I have been in contact with a potential supervisor in one of tier two US universities before applying and all the way to receiving my rejection letter a few days ago.

The individual department I applied for has seven faculty members including my potential supervisor and as I know he is not on admission committee.

I try to quote his responses to me in our email exchanges.

When I first contacted him in October to show my interest in applying for Fall 2017 semester he replied: "I am interested to have you as my PhD student. But, you should apply fast to be here by Spring Semester. I can get you on a research funding that I have for next semester on ***** Project."

I couldn't prepare my application materials on time and I was told: "It is too hard to get the I-20 in a timely manner that you can be here for Spring semester. So, I am changing my plan of the project to be able to support you for the next fall."

I updated my application for Fall 2017 semester.

Last time before receiving my decision he replied, "Your application has come to college and is under consideration, I supported your application strongly. We should see the result soon." to my email regarding application status.

After receiving my rejection letter I emailed him to let him know I was rejected and thanked him for his support during this period.

But I think he was as shocked as I was on hearing that I was rejected. He replied: "Why, your application was rejected!! Please let me know, I should be able to help you." and "Everything were positive on your application from my last communication. I am thinking that your application may not have gone from **** Department to college of Engineering and to Graduate school, I will check on that tomorrow morning and I will let you know."

Do you think is it possible a rejected applicant being accepted when their potential supervisor really wants them?

  • 4
    To make it short: yes, because the departement seems small and the university second-rate.
    – Rüdiger
    Commented Mar 4, 2017 at 18:30
  • 1
    Possibilities: Mistakes happen. Someone tried to shoot down the prof's applicant. The prof indicated disinterest earlier and did not signal a change in status to the board. Who knows? Commented Mar 4, 2017 at 21:40

2 Answers 2


Yes, it's possible.

Practices vary, but in most US universities, graduate admissions are not decided by individual professors, but rather by a committee of faculty. Their decisions often must also be approved by a graduate dean or another higher-level committee.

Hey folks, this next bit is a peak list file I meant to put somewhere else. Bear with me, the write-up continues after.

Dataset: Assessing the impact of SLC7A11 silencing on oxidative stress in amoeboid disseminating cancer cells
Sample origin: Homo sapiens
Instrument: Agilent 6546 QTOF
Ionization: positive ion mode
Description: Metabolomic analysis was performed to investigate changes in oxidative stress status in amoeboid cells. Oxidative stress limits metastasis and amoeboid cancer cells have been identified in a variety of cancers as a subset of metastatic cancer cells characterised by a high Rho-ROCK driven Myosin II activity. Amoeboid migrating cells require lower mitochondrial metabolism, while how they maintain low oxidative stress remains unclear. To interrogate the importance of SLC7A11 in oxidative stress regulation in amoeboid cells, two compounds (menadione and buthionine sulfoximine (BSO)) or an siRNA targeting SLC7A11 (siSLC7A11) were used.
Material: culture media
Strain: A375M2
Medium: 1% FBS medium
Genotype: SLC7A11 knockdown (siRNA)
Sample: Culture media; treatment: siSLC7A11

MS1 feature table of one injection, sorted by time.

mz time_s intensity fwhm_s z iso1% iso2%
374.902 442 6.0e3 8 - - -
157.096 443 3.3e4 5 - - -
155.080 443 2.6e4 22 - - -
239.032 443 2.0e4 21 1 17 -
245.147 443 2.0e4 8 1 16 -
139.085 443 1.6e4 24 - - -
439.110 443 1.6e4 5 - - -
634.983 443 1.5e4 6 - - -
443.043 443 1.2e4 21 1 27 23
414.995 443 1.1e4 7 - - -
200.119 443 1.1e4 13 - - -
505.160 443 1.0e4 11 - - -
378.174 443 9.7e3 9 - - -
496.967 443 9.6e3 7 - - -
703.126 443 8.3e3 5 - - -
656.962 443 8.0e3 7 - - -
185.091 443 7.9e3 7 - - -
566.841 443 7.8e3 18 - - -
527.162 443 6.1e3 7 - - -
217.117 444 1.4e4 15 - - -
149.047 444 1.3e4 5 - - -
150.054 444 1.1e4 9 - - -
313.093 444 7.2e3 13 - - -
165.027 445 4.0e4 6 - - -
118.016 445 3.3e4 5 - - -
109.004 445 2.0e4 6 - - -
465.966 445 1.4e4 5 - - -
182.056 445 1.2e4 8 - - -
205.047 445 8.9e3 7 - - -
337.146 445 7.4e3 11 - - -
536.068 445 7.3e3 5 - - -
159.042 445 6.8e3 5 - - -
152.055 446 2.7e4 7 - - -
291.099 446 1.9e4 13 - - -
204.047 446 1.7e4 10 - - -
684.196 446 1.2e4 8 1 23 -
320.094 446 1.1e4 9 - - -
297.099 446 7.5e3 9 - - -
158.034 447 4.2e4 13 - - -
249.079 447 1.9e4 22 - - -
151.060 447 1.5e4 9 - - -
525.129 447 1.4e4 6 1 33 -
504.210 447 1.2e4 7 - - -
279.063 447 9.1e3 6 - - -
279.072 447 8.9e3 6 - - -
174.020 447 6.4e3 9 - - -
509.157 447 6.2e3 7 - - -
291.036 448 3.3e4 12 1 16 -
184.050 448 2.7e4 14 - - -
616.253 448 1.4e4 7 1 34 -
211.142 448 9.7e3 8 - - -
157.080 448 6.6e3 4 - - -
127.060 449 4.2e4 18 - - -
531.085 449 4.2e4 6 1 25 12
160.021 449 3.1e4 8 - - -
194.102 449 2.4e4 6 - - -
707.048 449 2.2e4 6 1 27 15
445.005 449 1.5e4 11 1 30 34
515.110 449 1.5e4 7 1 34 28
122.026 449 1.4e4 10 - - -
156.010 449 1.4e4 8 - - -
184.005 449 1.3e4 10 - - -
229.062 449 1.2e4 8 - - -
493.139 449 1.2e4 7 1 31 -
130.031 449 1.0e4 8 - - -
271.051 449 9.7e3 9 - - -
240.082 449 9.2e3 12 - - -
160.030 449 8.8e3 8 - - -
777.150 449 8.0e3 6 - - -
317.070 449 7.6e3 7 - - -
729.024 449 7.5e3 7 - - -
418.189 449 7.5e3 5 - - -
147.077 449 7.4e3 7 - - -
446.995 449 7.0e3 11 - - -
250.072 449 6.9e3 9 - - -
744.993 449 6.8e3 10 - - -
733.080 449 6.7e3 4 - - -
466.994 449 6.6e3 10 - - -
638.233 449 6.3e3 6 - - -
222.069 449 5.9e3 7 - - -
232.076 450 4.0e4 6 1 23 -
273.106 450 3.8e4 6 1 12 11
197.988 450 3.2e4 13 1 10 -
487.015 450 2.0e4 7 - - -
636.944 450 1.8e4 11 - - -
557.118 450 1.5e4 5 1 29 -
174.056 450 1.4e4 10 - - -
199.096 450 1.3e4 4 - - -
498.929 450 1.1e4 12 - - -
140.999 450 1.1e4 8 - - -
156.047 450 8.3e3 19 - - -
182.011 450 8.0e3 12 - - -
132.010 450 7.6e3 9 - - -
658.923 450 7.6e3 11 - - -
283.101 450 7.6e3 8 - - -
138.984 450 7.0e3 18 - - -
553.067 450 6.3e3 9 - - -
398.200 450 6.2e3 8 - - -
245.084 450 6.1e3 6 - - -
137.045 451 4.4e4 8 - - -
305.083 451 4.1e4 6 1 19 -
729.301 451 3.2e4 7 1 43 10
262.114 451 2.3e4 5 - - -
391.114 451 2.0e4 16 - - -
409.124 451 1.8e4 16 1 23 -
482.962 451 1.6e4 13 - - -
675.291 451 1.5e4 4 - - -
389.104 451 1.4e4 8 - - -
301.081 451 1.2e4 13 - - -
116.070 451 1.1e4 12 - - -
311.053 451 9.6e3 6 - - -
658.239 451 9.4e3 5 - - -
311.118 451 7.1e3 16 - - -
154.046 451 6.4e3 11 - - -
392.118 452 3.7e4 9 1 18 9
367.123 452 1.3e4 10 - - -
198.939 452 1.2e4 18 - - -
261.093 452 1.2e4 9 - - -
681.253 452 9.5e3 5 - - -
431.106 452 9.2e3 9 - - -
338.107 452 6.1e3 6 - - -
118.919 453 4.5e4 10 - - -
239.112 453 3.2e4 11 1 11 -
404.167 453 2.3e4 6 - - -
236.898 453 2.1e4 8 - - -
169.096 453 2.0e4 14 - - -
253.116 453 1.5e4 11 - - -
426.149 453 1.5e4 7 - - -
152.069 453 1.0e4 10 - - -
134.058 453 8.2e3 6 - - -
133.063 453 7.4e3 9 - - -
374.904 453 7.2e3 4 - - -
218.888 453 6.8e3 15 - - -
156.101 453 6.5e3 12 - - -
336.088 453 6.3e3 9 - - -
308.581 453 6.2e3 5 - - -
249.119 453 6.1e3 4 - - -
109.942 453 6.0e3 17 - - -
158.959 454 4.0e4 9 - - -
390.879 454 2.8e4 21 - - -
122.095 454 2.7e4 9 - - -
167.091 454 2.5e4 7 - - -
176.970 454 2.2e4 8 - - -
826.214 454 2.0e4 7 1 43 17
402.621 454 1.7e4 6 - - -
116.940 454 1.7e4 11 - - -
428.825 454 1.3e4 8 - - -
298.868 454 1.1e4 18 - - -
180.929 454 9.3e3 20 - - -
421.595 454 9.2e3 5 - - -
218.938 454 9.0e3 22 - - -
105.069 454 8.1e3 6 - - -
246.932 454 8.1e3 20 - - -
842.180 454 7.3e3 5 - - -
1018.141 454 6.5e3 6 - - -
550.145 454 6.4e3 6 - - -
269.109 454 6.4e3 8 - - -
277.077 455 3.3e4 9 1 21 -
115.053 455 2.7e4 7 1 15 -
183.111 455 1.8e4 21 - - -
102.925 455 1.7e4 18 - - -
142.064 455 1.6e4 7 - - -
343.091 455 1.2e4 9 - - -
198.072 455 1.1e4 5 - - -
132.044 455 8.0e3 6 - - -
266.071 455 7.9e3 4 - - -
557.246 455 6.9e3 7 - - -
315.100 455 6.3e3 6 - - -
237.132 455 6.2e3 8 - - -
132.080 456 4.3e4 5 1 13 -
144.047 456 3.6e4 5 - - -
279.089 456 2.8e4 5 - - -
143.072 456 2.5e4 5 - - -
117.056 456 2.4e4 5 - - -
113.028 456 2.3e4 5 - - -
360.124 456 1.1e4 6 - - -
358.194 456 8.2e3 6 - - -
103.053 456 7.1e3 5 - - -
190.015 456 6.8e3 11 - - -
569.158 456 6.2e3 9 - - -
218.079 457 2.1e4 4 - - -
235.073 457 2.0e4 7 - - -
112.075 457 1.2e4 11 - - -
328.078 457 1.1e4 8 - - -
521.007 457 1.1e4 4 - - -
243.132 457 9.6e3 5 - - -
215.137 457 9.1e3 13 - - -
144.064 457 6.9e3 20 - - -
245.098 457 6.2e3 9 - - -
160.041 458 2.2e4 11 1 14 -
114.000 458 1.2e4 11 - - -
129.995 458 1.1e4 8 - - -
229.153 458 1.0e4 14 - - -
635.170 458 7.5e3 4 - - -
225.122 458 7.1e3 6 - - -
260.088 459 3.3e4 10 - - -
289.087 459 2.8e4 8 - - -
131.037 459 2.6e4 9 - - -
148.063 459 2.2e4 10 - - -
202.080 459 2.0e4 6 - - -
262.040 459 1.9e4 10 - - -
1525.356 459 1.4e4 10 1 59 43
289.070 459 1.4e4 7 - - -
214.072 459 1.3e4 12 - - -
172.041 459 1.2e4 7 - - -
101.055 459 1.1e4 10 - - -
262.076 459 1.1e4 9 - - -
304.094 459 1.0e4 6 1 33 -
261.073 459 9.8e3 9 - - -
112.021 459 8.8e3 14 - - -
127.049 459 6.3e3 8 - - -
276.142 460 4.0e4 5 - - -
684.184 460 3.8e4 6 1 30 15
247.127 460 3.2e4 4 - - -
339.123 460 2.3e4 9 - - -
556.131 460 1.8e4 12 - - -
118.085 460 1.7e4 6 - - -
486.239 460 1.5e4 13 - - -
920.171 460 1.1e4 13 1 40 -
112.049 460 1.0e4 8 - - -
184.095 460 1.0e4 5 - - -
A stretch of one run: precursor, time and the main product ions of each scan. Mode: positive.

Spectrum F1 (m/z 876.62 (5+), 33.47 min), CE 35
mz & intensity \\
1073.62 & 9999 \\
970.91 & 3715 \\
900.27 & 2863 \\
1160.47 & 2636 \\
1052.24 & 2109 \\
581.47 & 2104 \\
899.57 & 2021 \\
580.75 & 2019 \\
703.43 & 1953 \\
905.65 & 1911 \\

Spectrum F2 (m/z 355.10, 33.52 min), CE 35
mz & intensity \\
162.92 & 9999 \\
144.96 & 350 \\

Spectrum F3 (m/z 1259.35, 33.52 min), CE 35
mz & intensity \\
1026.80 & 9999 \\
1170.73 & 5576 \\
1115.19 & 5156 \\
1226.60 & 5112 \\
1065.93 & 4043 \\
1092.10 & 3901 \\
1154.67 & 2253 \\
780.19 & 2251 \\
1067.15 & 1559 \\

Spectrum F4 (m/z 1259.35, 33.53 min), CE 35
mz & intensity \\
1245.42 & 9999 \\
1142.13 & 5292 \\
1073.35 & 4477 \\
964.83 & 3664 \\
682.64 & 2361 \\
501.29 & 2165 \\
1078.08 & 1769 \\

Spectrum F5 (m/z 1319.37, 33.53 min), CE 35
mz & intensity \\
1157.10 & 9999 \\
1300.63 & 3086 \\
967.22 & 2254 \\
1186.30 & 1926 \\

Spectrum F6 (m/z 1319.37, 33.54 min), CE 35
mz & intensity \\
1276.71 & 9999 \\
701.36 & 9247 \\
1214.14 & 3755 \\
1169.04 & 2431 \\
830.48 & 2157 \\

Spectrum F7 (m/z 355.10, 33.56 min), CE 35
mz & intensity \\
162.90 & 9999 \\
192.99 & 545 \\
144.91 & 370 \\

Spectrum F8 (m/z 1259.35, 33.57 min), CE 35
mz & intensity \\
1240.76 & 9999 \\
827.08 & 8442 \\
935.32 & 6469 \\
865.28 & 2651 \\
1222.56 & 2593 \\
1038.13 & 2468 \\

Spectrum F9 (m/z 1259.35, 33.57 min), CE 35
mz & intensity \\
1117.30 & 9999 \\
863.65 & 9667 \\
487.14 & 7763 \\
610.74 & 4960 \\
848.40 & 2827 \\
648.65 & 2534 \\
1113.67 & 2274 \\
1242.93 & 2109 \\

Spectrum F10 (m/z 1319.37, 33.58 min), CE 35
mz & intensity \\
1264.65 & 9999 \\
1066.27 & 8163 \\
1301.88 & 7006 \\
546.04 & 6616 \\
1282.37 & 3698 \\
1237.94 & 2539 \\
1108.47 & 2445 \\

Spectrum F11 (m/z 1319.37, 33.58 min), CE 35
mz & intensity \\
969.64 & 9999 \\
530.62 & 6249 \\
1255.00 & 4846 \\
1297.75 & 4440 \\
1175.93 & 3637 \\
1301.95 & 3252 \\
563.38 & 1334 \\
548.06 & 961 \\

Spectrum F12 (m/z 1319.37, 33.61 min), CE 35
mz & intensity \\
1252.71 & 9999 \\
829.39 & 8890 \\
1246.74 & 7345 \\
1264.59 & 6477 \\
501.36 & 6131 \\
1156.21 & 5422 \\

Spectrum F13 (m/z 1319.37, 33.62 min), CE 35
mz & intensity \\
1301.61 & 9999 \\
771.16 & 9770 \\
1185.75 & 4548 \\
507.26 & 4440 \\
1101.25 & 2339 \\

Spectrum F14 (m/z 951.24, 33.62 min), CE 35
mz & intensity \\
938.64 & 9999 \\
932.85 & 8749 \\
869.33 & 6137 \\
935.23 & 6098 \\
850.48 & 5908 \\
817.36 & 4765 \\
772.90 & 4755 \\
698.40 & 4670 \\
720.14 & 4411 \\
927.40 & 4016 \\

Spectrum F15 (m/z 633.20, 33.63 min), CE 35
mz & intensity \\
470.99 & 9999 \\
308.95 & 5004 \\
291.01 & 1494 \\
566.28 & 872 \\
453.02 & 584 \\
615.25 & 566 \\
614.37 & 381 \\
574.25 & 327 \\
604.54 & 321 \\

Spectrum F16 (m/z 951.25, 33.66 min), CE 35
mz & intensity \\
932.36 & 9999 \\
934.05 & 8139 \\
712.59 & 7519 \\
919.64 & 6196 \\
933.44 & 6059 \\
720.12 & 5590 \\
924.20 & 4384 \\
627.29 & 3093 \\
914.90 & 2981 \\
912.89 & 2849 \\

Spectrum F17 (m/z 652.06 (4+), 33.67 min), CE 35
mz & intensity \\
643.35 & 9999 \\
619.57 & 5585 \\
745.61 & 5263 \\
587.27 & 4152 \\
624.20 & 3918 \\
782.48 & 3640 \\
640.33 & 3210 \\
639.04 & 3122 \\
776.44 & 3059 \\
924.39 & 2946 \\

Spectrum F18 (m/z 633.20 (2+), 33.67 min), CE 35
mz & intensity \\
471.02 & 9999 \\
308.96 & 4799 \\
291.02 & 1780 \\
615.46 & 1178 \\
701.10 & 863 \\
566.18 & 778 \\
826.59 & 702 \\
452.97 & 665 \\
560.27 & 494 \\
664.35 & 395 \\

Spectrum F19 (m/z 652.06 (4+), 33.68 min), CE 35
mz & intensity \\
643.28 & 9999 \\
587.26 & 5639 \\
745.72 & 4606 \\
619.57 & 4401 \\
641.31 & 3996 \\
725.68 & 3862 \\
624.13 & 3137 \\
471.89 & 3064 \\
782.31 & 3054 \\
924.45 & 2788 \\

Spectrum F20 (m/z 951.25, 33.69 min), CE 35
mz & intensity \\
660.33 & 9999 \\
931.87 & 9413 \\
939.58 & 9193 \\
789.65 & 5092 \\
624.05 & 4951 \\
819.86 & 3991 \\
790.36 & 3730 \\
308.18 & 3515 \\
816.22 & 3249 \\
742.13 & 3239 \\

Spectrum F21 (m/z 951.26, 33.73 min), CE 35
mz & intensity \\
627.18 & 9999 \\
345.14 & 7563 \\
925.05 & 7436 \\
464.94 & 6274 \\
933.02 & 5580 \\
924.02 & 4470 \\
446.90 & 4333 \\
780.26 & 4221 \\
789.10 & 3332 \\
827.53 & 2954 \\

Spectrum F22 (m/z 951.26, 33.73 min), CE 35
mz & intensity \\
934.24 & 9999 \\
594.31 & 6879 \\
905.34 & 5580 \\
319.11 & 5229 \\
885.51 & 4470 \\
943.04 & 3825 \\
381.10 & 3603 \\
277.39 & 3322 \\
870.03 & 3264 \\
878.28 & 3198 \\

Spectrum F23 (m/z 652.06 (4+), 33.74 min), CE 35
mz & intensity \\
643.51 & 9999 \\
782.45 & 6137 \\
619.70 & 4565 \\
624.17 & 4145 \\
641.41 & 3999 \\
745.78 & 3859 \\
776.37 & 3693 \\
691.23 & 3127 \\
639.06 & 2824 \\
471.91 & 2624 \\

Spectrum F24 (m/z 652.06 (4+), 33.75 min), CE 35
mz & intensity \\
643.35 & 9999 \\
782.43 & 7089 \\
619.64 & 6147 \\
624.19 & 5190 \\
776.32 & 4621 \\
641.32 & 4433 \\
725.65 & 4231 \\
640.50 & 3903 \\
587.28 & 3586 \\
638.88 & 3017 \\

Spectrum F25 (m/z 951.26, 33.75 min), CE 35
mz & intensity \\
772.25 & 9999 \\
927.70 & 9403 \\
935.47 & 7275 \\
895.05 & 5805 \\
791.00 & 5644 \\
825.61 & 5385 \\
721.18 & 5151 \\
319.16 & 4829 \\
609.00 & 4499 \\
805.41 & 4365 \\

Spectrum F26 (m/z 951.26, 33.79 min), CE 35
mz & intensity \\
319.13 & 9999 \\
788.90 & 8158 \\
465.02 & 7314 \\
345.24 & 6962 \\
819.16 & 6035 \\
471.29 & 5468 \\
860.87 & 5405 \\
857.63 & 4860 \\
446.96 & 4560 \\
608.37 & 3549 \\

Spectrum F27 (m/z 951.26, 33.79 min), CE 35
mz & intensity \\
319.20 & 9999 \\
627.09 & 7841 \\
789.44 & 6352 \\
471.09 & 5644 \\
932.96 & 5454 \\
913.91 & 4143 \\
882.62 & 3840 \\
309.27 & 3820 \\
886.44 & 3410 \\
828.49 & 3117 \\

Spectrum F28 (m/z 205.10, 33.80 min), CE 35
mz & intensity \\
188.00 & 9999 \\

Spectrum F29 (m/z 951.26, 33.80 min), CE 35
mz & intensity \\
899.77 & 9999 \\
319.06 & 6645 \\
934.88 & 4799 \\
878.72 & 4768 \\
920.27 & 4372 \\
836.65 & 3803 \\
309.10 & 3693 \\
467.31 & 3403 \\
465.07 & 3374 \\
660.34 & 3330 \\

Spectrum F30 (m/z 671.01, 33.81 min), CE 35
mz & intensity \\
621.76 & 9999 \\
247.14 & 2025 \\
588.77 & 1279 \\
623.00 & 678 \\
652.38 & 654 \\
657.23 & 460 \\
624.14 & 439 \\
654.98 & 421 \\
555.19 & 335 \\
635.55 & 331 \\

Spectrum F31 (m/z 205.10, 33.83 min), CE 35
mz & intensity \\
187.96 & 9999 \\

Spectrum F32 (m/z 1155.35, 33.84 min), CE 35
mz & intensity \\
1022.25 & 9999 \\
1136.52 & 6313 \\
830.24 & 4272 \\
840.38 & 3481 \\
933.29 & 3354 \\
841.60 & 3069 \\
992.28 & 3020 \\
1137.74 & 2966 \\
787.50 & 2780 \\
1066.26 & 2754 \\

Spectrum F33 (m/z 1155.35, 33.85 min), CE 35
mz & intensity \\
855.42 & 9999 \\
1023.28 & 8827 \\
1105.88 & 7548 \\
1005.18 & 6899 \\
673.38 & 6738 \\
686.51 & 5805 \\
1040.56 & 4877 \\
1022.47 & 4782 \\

There are many possible reasons why an applicant could be rejected, even if they have the support of a potential supervisor:

  • The committee might disagree with the supervisor's assessment of your qualifications.

  • The professor might have a record of questionable judgment in recommending PhD students.

  • Many PhD programs include coursework and exam components before beginning to work on dissertation research with an advisor. It could be that the committee isn't confident that you would pass those components.

  • The program, or the university, might have strict minimum GPA or GRE score requirements, that you might not have met.

  • The committee might not feel that the professor would be a good supervisor. This could happen if he does not have a successful record with previous students, or if they feel he already has too many students to advise well.

  • The program might have a limited capacity for students, or a limited amount of funding. Even if the committee agrees with the professor that you are well qualified, there might still be more qualified candidates than they can accept. Maybe there are even too many candidates who have the support of particular professors. If so, some good candidates have to be rejected. This is probably the most likely reason.

  • It could be, as the professor seems to think, that a mistake has been made, and his recommendation has been unintentionally overlooked. If that is so, it is possible, though not certain, that the decision could be changed.

  • 8
    For international students a minimum TOFEL score is often a big hurdle that potential supervisors forget about.
    – StrongBad
    Commented Mar 5, 2017 at 3:37
  • This is a good answer - and I believe most of these points would apply outside of the United States also. I would also add to this list infrastructure and resource considerations, particularly in disciplines in high demand and especially where they involve lab work, field work or anything that places demands on the resource base of the college/school/department/faculty.
    – Collega
    Commented Feb 28, 2021 at 5:32

Yes all sorts of things can happen. While the response seems positive, I would suggest not getting too excited. There are lots of reasons why a student would not get accepted even when a supervisor wants to work with them.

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